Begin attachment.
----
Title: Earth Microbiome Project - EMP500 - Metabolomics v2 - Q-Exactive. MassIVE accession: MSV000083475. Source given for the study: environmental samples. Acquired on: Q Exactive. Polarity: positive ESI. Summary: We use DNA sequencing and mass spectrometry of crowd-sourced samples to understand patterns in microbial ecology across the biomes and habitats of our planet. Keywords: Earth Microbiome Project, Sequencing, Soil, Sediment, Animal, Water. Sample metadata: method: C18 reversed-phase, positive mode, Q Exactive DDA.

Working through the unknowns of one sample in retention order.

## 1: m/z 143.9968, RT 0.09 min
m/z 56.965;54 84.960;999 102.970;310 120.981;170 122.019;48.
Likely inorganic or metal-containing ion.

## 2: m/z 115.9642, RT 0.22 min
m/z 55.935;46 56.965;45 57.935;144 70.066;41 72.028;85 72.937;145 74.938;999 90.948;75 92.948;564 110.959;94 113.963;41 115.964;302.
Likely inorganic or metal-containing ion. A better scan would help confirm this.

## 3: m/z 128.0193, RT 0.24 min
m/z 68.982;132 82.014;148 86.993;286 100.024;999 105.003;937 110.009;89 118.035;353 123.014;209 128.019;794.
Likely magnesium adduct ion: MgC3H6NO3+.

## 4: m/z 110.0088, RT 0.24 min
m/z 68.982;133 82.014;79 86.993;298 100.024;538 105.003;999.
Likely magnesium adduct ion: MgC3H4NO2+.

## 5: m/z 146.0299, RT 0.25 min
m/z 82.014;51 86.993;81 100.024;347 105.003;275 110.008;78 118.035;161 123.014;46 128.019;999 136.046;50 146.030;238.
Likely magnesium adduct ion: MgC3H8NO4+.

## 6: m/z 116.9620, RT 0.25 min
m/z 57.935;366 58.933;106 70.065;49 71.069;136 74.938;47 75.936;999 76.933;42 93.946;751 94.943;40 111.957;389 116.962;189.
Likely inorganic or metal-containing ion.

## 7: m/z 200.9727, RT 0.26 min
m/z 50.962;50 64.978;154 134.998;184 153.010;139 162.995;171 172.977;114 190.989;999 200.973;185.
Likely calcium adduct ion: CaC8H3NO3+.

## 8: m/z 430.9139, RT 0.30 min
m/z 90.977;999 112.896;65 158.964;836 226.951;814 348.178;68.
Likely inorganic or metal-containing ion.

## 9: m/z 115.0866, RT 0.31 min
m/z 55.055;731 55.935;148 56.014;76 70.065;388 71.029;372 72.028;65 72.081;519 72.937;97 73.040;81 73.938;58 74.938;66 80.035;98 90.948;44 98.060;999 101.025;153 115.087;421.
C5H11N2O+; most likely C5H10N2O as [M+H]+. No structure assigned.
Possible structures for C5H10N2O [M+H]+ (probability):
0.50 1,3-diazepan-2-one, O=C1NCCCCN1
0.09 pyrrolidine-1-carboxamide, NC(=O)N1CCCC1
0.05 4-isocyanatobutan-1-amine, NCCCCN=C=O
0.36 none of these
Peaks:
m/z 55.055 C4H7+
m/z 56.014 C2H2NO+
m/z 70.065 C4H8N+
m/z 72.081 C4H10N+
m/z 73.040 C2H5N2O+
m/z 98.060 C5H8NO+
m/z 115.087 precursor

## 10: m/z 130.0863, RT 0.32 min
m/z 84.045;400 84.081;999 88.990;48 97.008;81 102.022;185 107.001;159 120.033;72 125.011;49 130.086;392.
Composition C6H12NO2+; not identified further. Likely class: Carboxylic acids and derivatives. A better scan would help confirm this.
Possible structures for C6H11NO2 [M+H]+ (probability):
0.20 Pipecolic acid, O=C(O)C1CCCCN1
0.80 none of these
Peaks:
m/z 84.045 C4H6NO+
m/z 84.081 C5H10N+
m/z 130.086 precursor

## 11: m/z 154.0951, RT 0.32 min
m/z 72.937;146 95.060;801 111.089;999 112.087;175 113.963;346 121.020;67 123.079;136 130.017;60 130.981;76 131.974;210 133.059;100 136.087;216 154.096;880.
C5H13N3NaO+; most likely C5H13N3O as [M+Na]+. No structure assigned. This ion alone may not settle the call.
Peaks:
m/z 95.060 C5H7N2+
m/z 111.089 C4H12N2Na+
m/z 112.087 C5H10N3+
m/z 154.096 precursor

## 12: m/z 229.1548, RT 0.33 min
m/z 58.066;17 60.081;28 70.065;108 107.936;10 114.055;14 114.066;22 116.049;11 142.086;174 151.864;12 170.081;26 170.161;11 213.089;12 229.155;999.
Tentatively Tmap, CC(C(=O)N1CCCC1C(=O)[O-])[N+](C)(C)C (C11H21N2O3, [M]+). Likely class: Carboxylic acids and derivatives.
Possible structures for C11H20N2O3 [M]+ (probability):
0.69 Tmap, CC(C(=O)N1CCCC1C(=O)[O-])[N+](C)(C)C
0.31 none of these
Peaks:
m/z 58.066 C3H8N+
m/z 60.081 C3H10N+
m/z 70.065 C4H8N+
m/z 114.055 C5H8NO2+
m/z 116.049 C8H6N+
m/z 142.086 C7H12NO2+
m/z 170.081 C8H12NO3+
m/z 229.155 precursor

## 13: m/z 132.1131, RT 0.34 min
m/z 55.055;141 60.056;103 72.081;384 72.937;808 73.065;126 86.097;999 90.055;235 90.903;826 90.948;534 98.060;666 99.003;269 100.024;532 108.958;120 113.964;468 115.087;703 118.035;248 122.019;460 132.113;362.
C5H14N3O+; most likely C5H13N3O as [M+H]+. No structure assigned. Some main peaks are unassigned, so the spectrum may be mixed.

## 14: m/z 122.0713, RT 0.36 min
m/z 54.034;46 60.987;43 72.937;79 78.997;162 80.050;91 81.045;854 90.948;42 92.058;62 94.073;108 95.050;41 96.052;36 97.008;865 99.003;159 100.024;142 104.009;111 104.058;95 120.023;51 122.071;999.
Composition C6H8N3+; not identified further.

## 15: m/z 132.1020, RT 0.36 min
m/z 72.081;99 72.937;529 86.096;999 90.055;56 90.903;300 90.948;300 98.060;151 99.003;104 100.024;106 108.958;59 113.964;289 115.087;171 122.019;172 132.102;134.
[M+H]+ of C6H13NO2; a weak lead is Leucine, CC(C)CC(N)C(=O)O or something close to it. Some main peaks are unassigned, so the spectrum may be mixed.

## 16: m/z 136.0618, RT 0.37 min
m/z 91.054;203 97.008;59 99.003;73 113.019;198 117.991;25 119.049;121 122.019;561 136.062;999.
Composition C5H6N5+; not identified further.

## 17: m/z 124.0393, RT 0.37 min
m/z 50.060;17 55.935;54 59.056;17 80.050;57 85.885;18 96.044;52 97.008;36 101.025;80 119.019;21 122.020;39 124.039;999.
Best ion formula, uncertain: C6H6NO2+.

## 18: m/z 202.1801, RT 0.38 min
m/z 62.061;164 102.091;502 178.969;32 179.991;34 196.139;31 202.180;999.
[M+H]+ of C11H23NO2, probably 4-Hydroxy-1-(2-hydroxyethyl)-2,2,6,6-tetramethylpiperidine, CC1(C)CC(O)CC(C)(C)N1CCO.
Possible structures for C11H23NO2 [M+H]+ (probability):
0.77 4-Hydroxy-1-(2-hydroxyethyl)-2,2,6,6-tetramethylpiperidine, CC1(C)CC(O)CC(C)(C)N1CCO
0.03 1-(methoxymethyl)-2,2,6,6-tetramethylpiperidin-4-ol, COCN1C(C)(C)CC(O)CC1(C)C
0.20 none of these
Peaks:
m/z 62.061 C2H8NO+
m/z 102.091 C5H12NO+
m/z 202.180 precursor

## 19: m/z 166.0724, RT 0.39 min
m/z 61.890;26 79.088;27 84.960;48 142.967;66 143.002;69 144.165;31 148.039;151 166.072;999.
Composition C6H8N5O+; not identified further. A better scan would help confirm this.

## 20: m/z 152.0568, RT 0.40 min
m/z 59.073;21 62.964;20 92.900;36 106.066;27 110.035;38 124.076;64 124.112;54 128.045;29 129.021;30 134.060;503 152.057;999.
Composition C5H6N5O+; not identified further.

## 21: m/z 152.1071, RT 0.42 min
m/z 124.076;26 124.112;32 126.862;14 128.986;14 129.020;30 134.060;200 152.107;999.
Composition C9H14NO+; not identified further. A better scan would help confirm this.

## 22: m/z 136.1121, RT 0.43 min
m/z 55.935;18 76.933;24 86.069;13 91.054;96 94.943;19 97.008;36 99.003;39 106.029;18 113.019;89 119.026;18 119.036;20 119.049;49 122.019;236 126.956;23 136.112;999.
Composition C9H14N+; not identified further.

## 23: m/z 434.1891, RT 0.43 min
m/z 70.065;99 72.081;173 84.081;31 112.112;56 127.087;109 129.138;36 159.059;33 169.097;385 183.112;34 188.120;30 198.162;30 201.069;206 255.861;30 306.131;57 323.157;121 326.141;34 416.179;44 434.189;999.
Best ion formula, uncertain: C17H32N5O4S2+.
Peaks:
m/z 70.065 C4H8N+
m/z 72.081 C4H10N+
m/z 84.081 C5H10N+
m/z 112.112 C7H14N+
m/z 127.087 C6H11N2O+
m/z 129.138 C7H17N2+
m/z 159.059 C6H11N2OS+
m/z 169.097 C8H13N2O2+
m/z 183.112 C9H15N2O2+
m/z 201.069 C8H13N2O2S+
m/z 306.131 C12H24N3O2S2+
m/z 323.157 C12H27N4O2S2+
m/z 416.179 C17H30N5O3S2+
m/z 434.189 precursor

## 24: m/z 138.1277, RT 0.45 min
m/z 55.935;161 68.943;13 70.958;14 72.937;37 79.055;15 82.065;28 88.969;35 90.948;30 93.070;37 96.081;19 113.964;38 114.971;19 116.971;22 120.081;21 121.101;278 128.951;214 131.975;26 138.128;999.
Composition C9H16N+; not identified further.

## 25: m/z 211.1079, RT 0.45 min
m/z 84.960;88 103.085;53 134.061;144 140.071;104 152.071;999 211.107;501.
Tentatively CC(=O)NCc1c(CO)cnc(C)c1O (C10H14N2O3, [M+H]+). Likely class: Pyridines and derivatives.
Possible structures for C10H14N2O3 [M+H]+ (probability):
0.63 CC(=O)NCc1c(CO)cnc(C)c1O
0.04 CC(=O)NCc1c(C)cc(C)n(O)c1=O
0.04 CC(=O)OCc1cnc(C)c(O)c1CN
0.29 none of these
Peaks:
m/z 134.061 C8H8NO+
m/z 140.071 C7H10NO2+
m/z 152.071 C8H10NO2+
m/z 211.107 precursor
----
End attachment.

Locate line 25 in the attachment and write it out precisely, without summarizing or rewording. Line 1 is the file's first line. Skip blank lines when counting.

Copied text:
m/z 90.977;999 112.896;65 158.964;836 226.951;814 348.178;68.